In Germany relatively strict rules on the treatment of wastewater and the handling of the resulting sludge are valid. The application of sludge onto agricultural used areas, that would make sense in terms of the ecological recycling management, is only allowed for sludge that contains less than 900 mg chrome per kg dry matter. In addition the ground is not allowed to have more than 100 mg chrome per kg soil dry weight. The application on market gardening, fruit growing, nature reserves and water protection areas is prohibited.

In the burning of chrome containing leather waste, chrome (III) can become the highly toxic chrome (VI). Leather waste containing chrome that is derived from the production of leather goods, shoes, leather clothing and cushions, for example as cuttings, can lead to further pollution. At the end of the use each of these products turns into waste itself. The burning of chrome tanned leather waste carries the risk that chrome (III) can be turned into the highly toxic chrome (IV). Partly it is filtered from the exhaust gases by modern, effective working flue gas cleaning plants. Even in Germany residents near waste incineration plants must defend themselves against industrial processes because optimal conditions are not always guaranteed. In countries of leather production such as India, it is not unusual that the leather waste is burned in the open air. Toxic smoke harms the workers as well as the population in the vicinity of the tanneries.Protest favoring higher quality environmental conditions is often not a viable option in many developing nations.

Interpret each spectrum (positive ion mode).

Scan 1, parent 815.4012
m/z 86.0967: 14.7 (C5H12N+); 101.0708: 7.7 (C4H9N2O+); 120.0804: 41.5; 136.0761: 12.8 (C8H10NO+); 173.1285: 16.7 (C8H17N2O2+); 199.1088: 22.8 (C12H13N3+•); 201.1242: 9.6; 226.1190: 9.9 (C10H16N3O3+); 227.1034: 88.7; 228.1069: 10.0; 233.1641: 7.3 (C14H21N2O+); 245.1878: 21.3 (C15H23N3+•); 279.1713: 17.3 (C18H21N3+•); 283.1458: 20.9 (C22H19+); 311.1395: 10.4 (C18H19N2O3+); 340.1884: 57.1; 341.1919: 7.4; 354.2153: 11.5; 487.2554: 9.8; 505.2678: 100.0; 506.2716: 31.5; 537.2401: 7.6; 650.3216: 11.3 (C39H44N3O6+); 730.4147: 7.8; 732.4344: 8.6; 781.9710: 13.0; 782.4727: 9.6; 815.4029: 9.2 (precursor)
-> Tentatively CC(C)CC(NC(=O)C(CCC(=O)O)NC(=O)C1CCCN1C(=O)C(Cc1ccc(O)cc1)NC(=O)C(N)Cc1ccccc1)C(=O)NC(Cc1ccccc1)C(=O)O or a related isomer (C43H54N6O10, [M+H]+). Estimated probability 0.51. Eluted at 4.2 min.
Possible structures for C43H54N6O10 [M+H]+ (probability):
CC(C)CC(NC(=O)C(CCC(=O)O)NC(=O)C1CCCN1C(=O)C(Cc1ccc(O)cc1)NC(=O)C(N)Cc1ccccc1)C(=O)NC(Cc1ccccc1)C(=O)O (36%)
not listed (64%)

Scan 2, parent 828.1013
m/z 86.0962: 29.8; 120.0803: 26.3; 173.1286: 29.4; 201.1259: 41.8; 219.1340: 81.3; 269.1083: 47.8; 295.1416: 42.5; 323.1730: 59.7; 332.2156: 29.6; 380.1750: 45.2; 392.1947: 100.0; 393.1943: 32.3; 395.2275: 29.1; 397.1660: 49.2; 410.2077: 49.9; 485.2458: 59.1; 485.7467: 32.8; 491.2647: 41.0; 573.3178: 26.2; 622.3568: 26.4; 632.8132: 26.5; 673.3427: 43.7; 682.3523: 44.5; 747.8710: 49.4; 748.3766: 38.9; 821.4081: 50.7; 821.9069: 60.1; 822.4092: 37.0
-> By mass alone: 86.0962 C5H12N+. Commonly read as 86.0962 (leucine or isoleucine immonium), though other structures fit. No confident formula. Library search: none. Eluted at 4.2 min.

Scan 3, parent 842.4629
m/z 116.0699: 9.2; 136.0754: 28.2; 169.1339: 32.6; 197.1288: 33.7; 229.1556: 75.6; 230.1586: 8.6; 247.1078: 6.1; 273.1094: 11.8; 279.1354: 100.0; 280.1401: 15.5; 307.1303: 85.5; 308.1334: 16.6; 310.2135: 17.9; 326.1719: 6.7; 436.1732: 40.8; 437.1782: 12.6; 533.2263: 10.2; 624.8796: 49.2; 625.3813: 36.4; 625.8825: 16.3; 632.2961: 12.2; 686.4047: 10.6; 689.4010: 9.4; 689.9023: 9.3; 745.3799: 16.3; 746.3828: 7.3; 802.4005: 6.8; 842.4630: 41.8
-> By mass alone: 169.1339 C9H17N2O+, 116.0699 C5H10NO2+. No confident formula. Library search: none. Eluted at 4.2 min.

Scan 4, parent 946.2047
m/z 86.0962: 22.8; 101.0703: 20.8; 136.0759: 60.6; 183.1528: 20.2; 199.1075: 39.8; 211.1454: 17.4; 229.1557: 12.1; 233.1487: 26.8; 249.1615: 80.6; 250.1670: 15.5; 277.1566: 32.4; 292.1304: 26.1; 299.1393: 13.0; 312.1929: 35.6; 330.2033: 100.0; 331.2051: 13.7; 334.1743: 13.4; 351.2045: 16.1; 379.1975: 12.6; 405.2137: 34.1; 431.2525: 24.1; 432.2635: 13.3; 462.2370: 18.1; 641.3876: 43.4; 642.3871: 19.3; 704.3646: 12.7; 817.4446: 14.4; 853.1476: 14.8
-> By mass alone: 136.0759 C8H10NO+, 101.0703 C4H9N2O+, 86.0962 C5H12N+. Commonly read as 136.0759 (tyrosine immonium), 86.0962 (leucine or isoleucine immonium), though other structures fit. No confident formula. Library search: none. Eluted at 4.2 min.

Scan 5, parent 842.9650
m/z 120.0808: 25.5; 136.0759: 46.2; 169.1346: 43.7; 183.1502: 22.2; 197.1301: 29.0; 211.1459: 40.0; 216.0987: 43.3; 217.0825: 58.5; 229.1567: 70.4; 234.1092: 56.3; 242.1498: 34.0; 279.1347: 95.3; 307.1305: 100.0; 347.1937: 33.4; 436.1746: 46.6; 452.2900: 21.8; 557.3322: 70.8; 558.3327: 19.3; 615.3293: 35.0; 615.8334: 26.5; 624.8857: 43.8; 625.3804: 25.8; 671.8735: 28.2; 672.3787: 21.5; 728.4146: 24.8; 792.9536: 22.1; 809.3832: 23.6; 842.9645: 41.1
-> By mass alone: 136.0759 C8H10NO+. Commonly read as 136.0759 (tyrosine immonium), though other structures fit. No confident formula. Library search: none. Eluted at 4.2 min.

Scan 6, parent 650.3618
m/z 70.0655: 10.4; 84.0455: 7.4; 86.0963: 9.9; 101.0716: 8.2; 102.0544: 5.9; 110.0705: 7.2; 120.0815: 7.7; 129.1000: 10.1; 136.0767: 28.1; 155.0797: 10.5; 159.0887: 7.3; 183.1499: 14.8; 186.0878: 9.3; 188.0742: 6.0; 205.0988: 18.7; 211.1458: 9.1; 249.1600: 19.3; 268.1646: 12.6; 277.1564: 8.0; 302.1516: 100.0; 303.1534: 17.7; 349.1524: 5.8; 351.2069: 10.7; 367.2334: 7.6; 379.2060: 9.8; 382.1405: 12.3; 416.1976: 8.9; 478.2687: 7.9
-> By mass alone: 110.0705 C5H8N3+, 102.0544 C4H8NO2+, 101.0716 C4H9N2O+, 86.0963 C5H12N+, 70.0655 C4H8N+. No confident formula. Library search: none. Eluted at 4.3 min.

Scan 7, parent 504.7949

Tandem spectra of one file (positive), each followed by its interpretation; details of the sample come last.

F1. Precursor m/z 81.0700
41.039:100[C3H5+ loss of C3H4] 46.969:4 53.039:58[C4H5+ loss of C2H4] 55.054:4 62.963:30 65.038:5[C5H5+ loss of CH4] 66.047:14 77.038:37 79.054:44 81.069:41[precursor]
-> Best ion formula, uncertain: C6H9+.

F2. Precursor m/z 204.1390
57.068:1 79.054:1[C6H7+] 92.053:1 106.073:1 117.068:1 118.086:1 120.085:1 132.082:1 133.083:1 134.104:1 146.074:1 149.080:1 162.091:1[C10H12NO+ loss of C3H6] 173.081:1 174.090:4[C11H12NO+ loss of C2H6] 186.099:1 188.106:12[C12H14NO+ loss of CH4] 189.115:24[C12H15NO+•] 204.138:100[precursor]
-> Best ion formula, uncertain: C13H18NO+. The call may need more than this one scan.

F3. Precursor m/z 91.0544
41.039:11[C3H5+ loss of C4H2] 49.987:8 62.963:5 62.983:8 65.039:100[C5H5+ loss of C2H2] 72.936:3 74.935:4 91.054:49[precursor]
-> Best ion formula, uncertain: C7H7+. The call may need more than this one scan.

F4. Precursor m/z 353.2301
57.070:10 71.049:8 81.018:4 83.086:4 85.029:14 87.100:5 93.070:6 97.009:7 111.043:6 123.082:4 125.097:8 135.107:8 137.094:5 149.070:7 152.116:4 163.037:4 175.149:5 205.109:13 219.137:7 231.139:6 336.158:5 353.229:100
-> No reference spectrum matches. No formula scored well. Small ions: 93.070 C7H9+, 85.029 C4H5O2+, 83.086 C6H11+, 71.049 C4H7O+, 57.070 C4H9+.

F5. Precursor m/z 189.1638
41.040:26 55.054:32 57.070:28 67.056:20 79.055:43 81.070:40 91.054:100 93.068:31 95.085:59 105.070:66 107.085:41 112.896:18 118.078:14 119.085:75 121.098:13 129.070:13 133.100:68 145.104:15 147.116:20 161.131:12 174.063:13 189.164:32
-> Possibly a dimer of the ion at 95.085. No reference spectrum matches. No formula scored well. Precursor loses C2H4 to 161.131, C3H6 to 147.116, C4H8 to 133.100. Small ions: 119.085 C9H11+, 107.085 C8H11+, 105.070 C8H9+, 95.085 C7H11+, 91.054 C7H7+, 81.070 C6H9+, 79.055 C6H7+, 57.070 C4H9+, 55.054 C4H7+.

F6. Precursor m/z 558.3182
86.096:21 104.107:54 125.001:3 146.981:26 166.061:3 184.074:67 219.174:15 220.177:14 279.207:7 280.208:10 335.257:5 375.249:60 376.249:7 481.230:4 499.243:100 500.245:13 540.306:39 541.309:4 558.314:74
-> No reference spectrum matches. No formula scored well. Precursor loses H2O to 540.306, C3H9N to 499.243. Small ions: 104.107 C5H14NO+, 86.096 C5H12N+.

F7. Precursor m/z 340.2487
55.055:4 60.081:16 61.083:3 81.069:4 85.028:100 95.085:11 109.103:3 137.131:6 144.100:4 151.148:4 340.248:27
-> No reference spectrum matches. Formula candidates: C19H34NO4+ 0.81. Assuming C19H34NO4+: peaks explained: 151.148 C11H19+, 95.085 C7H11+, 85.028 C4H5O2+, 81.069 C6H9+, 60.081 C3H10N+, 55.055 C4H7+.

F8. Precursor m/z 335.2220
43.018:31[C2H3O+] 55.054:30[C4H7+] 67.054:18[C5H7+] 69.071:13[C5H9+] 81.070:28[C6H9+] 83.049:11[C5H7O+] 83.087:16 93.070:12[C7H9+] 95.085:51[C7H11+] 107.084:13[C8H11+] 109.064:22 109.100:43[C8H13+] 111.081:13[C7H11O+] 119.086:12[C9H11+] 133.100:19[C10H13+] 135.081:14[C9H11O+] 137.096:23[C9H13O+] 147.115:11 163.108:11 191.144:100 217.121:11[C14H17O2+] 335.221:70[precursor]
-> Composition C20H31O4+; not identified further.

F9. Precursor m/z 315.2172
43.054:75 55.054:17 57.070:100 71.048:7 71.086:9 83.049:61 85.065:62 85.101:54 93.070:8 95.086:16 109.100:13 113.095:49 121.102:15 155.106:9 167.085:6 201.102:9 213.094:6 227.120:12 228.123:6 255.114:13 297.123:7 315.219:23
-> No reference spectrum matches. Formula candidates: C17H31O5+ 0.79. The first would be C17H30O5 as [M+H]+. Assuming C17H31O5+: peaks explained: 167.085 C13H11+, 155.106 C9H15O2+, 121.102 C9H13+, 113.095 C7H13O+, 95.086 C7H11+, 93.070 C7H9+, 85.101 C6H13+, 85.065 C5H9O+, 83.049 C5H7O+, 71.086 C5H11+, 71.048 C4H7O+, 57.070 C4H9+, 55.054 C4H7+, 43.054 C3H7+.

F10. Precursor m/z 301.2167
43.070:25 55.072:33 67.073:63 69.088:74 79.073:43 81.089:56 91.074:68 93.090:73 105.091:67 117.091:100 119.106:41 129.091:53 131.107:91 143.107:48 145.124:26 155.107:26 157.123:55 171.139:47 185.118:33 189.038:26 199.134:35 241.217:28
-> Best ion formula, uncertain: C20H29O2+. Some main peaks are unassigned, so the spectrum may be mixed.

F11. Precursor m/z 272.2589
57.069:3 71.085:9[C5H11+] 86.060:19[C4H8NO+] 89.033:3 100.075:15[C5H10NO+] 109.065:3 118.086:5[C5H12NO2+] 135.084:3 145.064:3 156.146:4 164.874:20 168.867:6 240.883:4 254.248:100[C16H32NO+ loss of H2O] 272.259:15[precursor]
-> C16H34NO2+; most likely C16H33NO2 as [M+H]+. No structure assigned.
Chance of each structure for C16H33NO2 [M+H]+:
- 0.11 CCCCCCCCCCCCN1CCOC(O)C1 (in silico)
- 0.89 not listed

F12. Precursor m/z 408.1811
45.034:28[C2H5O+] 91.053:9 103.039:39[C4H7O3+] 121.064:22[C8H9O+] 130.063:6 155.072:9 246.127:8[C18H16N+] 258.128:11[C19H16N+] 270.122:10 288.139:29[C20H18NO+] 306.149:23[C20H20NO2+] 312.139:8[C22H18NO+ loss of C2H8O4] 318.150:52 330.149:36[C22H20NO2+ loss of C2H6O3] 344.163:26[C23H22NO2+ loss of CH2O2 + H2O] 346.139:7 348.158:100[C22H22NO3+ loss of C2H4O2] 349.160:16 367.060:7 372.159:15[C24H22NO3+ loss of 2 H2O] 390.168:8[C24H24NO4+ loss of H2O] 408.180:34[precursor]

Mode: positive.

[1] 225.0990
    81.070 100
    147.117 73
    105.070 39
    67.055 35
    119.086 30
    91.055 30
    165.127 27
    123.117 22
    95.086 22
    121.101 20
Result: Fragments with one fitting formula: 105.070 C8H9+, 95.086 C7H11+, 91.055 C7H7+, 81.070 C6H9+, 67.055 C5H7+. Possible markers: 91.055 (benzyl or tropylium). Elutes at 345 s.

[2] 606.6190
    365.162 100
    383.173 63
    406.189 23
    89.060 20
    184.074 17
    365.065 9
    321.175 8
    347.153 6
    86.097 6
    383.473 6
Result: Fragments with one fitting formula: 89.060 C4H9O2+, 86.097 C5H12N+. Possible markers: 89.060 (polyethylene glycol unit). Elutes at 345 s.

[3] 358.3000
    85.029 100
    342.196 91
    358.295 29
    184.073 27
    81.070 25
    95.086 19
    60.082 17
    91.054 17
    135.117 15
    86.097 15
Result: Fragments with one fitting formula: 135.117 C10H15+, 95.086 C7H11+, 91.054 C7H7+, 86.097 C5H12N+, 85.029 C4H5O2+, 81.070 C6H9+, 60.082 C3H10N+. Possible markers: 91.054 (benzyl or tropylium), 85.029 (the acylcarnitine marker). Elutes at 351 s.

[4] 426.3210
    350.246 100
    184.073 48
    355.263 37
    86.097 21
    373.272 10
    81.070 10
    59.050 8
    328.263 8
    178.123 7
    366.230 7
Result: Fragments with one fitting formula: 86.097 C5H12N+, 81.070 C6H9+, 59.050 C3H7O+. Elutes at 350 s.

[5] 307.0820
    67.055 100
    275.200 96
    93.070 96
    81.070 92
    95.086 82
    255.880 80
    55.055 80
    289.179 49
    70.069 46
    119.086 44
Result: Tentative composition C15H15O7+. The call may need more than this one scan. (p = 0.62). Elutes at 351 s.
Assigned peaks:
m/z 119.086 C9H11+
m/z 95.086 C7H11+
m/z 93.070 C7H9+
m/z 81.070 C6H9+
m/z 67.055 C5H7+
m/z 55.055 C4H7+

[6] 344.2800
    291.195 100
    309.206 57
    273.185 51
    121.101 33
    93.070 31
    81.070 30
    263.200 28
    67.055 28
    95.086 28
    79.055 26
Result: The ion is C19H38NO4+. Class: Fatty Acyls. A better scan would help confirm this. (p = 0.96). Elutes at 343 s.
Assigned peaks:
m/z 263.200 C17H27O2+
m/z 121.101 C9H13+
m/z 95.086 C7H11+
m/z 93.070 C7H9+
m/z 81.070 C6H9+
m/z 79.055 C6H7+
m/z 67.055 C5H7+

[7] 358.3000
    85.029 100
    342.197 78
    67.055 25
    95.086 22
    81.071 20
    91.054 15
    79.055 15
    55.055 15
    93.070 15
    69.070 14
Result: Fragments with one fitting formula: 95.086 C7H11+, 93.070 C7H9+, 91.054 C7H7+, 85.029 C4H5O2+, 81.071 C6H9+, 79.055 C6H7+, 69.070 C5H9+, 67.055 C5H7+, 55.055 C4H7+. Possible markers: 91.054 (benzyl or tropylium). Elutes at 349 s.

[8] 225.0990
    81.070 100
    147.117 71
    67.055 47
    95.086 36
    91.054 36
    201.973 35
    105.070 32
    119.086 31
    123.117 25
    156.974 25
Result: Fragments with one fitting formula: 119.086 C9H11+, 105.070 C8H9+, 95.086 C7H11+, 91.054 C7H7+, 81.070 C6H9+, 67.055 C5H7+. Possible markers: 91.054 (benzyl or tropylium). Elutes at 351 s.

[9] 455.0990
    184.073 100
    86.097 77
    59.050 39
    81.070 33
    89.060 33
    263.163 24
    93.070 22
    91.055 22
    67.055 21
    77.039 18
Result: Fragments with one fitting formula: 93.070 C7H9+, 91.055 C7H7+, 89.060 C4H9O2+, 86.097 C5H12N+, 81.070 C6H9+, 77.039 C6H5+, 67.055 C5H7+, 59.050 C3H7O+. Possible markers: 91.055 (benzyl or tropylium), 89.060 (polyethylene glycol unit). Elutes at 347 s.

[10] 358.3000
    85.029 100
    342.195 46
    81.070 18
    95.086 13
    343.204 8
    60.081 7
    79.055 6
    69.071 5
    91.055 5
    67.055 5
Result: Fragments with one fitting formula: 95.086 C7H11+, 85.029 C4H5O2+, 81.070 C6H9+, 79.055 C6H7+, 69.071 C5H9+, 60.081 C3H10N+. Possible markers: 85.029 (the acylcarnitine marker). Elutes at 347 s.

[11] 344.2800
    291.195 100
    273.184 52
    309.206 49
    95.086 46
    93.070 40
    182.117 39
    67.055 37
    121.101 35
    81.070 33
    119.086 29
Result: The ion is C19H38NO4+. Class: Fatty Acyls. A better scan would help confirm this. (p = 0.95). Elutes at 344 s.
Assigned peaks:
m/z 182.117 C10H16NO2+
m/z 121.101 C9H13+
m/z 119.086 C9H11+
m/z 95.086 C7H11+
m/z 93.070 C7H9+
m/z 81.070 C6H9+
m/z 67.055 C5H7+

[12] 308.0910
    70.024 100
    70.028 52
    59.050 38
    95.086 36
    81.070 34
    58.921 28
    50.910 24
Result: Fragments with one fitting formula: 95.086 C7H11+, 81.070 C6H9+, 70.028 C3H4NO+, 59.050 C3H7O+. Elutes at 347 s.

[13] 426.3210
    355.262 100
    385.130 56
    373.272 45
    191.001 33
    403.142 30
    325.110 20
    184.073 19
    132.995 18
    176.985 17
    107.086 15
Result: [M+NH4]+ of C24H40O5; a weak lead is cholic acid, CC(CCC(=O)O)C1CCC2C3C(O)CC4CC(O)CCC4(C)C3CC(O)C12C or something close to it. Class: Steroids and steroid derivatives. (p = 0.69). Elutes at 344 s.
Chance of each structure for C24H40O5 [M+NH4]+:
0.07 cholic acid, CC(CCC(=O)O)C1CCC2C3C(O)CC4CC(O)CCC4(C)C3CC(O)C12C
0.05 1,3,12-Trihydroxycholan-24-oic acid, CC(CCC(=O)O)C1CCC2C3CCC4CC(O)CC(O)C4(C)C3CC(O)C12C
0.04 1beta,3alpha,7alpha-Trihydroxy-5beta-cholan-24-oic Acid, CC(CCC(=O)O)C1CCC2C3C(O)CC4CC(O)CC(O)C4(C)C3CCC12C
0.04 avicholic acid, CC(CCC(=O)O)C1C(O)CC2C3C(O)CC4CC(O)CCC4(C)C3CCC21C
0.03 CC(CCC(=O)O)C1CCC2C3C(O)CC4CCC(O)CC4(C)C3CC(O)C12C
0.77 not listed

Chrome Free processing of leather favoring production that utilizes renewable, natural tanning agents in place of chrome provides a much more efficient and natural product that promotes better stewardship of earth’s resources. The resulting products similarly provide high quality leather for the safe and enjoyable enhancement of human life.


(Last accessed 20.-29.1.2011)

  1. Bundesanstalt für Geowissenschaften und Rohstoffe: Assessment Manual: Heavy Minerals of Economic Importance, Hannover, 11.11.2010
  2. Bundesinstitut für Risikobewertung: Stellungnahme Nr. 017/2007 des BfR vom 15. September 2006, „BfR empfiehlt, Allergie auslösendes Chrom (VI) in Lederprodukten streng zu begrenzen“
  3. WDR Sendung MARKT vom 21. Mai 2007, Kinderschuhe: Gefährliche Gerbstoffe
  4. Klärschlammverordnung (AbfKlärV) vom 15. April 1992 (BGBl. I S. 912), in der zuletzt geänderten Fassung vom 9. November 2010 (BGBl. I S. 1504)